(Bloomberg) -- Just a few months after leading a funding round for Berlin-based fintech company Elinvar, Goldman Sachs Group Inc. is backing another startup in the German capital.The U.S. lender is investing 25 million euros ($28 million) in Raisin, an internet platform for bank-savings products, in exchange for a low single-digit percentage stake. The new funding brings the total volume of primary investments in the startup firm to 195 million euros. Earlier backers include PayPal Holdings Inc.Raisin intends to use the money to enter two additional European markets and the U.S. It has hired robo adviser Wealthfront’s Paul Knodel to create its American business. “Our goal is to start in the U.S. in 2020, the sooner the better,” Chief Financial Officer Frank Freund said in an interview. Some of the money raised could also be used for acquisitions, he said.Berlin has become a hotspot for ambitious German fintech firms: Peter Thiel-backed smartphone bank N26 is also expanding to the U.S., while banking platform provider Elinvar was set up by former employees of Deutsche Bank AG.Raisin was founded in 2012 by Tamaz Georgadze, who is chief executive officer, Freund and Michael Stephan. So far, the company has brokered 14 billion euros in customers deposits to 80 partner banks. Freund expects that number to increase toward 20 billion euros by the end of this year. On Raisin’s website, financial institutions offer their savings products, mainly competing on interest rates.“Raisin has developed a unique savings marketplace with a solid business model, impressive growth and a loyal customer base,” said Rana Yared, managing director at Goldman Sachs Principal Strategic Investments.Original Story: Goldman Sachs setzt auf Berlin mit weiterer Fintech-Beteiligung(Goldman Sachs quote added in last paragraph)To contact the translation editor responsible for this story: Stephan Kahl at firstname.lastname@example.orgReporters on the original story: Stephan Kahl in Frankfurt at email@example.com;Stefan Nicola in Berlin at firstname.lastname@example.orgEditors responsible for the original story: Erhard Krasny at email@example.com, Andrew BlackmanFor more articles like this, please visit us at bloomberg.com©2019 Bloomberg L.P.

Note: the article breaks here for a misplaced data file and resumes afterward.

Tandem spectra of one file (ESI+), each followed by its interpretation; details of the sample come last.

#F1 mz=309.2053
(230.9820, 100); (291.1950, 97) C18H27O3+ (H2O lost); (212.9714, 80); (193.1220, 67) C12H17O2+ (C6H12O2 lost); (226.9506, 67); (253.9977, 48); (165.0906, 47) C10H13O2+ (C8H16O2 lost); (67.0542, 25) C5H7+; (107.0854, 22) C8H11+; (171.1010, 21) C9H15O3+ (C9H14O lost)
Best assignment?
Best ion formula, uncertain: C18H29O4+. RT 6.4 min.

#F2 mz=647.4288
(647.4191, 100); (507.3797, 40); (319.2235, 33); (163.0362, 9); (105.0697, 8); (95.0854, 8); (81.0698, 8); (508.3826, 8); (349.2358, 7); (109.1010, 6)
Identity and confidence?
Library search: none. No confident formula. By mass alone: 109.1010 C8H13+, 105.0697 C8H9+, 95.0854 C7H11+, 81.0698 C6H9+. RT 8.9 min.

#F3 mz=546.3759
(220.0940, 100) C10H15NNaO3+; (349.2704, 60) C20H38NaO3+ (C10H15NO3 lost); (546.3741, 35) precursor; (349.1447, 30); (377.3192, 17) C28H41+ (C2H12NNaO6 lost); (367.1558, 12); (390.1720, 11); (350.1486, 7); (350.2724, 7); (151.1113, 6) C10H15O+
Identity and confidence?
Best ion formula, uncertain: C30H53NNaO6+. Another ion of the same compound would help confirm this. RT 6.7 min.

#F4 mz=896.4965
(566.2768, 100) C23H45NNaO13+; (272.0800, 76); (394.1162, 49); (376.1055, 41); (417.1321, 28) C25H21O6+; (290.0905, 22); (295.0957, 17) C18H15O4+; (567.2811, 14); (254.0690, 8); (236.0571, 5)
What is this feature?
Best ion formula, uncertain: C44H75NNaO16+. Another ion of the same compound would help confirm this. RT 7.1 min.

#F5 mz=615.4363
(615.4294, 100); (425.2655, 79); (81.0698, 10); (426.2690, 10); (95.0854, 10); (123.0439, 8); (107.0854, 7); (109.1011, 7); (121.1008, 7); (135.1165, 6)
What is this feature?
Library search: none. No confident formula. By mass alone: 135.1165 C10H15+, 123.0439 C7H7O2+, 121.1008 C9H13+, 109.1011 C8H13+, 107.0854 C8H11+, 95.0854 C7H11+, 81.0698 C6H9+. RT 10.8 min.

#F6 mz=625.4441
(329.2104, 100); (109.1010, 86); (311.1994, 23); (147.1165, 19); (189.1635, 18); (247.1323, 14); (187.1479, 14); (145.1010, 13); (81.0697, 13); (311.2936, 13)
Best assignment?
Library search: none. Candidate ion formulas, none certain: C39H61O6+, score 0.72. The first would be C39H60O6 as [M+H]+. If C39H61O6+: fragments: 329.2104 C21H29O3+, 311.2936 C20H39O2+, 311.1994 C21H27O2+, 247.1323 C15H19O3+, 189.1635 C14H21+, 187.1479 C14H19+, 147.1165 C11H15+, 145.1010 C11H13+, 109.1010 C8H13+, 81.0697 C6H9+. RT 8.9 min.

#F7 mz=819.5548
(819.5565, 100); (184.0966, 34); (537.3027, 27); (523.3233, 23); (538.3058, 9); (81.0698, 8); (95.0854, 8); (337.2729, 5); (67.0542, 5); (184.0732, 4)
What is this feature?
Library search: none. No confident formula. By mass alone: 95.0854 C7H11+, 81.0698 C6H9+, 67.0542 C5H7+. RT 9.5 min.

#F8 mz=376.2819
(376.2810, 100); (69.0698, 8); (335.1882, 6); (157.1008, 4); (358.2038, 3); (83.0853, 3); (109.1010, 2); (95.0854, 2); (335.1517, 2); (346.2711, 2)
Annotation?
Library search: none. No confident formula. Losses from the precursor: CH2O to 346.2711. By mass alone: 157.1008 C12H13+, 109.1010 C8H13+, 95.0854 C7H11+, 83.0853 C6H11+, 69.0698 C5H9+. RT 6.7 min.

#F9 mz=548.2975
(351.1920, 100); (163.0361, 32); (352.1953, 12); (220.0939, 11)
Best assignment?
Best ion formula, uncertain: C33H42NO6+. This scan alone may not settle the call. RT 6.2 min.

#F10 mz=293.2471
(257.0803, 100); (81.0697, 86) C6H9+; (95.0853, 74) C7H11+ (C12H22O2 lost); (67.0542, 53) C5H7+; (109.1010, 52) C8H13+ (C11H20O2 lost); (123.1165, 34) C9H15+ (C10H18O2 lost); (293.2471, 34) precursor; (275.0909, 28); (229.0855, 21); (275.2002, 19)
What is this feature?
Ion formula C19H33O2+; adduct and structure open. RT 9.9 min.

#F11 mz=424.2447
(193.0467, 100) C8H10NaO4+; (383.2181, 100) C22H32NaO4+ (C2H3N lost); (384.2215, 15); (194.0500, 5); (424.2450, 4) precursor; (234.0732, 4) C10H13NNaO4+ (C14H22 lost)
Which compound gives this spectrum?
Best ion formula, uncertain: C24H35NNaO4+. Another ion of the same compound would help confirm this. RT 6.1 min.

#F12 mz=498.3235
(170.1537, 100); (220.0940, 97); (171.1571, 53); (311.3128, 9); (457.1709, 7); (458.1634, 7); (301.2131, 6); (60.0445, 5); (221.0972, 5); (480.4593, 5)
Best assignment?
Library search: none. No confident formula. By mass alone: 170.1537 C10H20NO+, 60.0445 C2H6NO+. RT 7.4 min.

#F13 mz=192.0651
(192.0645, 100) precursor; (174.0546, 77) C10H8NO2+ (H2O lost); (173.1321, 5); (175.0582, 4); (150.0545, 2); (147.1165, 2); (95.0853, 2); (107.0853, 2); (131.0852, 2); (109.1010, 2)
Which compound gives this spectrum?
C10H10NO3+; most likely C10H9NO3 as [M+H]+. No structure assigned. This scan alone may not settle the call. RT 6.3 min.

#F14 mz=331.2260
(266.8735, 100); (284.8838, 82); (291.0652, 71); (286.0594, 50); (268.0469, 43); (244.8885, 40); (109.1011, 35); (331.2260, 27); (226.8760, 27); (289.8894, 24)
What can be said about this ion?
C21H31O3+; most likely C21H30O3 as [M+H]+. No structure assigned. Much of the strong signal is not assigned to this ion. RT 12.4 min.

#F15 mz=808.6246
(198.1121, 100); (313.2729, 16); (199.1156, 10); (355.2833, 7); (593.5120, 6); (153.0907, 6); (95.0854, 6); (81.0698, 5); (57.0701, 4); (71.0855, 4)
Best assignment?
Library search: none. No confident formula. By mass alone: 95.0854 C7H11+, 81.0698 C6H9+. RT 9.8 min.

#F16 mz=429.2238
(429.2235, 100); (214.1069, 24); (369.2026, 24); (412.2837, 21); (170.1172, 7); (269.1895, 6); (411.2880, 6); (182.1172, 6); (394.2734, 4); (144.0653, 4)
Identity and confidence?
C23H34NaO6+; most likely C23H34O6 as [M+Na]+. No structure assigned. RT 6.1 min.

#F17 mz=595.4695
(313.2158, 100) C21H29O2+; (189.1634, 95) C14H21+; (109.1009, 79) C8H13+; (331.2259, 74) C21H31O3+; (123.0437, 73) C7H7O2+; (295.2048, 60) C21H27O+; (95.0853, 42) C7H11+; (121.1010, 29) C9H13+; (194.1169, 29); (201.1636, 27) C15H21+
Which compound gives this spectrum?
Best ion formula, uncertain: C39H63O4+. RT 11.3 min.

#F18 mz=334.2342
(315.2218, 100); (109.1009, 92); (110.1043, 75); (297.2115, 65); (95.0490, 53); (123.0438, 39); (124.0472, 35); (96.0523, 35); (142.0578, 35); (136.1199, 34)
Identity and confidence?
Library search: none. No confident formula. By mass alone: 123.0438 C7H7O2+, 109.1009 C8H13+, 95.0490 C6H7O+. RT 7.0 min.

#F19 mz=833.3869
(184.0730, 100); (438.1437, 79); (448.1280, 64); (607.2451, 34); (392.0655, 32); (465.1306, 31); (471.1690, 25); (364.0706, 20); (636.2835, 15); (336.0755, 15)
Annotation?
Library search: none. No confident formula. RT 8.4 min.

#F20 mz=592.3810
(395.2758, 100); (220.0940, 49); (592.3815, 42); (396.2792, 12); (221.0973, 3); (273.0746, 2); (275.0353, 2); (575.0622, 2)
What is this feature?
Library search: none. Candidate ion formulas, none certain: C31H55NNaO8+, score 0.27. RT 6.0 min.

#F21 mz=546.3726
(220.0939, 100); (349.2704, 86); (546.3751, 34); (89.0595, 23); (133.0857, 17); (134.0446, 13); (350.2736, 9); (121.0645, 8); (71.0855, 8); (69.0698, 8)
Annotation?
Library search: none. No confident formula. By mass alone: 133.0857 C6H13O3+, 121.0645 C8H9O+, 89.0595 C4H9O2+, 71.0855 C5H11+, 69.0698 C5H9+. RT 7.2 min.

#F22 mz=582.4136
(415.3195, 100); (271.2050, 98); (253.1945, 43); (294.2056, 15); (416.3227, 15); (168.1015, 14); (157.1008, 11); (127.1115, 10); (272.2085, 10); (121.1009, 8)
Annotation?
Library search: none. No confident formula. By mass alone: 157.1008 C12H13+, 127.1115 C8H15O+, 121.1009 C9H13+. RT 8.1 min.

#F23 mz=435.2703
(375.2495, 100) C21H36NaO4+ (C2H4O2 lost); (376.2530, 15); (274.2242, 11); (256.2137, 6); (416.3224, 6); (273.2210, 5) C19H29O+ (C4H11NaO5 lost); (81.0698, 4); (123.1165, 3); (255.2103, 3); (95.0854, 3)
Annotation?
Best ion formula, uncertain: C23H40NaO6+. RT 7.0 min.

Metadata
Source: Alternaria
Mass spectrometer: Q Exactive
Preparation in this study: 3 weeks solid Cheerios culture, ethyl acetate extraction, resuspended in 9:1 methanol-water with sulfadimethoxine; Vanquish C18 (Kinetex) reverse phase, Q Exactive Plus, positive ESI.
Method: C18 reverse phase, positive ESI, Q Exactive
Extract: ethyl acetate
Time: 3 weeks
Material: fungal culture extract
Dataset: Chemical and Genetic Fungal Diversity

(Bloomberg) -- Federal Reserve Chairman Jerome Powell left it all but certain that the U.S. central bank will reduce interest rates this month for the first time in a decade.The debate now is how deep they will cut and what will they do afterward. As the July 30-31 meeting nears, here’s the outlook of some of the world’s biggest banks based on recent research reports.Forecasts range from JPMorgan Chase & Co. and Citigroup predicting a 25 basis point cut to Morgan Stanley forecasting double that amount.Goldman Sachs Group Inc.25 basis point reduction in July25 basis points of cuts in rest of 2019Powell offered a somewhat upbeat baseline view of growth, but nonetheless argued that uncertainty “continues to weigh” on the outlook. In our view, this was a strong signal that the trade truce with China and the strong June jobs reports have not derailed the case for a July rate cut. We increased our odds of a rate cut; for the July meeting, we place the subjective odds of a 25 basis point cut at 75%, a 50 basis point cut at 15% and unchanged policy at 10%. Our modal expectation remains a 25 basis point cut at both the July and September meetings.JPMorgan Chase & Co.25 basis point reduction in July25 basis points of cuts in rest of 2019It is understandable that Chair Powell remained committed to the storyline supporting action in July. The global backdrop remains concerning, as business sentiment continues to deteriorate and the disinflationary headwinds from slowing producer price index growth will weigh on corporate profits through the current quarter at least. Combined, this is damping global capex growth and feeding back to weakness in global industry. While the case for a 50 basis point cut has been undermined, the case for 25 basis point remains firmly in place and we stick with our call. Whether this is followed by 25 basis point in September will be highly data dependent.Morgan Stanley50 basis point reduction in JulyNo further cuts in rest of 2019The global economy has lost significant momentum in the past 12 months and trade tensions linger. This is now filtering through more prominently to the U.S. economy. Risks to the outlook remain skewed to the downside. A non-linear impact to growth could materialize if financial conditions tighten, bringing corporate credit risks to the fore. We therefore see a need to act decisively to protect against uncertainty and downside risks. Hence, we continue to expect a quick and front-loaded adjustment, i.e. 50 basis points cut by the Fed in July.Citigroup Inc.25 basis point reduction in JulyAnother 25 basis point cut expected this year, most likely in SeptemberEvents and data played out as we had expected – particularly the above-consensus June jobs number and benign G-20 outcome. While in our view this has decreased downside risk, that view is clearly not shared by Chair Powell. We are consequently falling in line with consensus and expect a 25 basis point rate cut in July. A 50 basis point cut is a real possibility, but given that even a 25 basis point cut is likely to provoke two or more dissents, 25 basis points may be the compromise policy outcome. Following the July cut we expect one additional 25 basis point cut, most likely in September.Bank of America Corp.25 basis point reduction in July50 basis points of cuts in rest of 2019Fed Chair Powell all but promised that a cut is coming in July. He is unfazed by the recent strong data in the U.S. The challenge is that this may not be a consensus view, making it difficult but not impossible to deliver a 50 basis point cut. For the time being, we should focus nearly as much on key global data as on U.S. indicators.Barclays Plc25 basis points cut in July50 basis points of cuts in rest of 2019Chair Powell’s testimony before the House Financial Service committee was surprisingly dovish. (The) congressional testimony increases our confidence in our forecast for at least a 25 basis point cut in the funds rate at the July Federal Open Market Committee meeting, followed by another 50 basis points in cuts by year end.UBS Group AG50 basis point reduction in JulyNo further cuts in rest of 2019At the June FOMC, Chair Powell was clearly looking to cut rates 50 b.p. at the July meeting. Doing so, in his view, would offset a confidence shock and manage the risks to the outlook. We will receive more data between now and the July 31 policy decision. Those data could mean the chair is not able to sway enough of the committee to a cut. But if Powell remains strongly inclined to cut, the FOMC is likely to show some deference. In light of the strong data, however, a negotiated 25 b.p. cut could be the compromise that emerges.Deutsche Bank AG25 basis point cut in July50 basis points of cuts in rest of 2019Chair Powell’s testimony and the minutes to the June FOMC meeting largely confirmed the Fed’s intention to ease monetary policy at their July 31 meeting. While we continue to expect the Fed to cut 75 bps by year end, we remain of the view that the Fed will ease 25 bps in July, and proceed on a meeting-by-meeting basis as they evaluate the incoming growth and inflation data.(Adds forecast from Deutsche Bank.)To contact the reporters on this story: Simon Kennedy in London at firstname.lastname@example.org;Reade Pickert in Washington at email@example.comTo contact the editors responsible for this story: Stephanie Flanders at firstname.lastname@example.org, Alister BullFor more articles like this, please visit us at bloomberg.com©2019 Bloomberg L.P.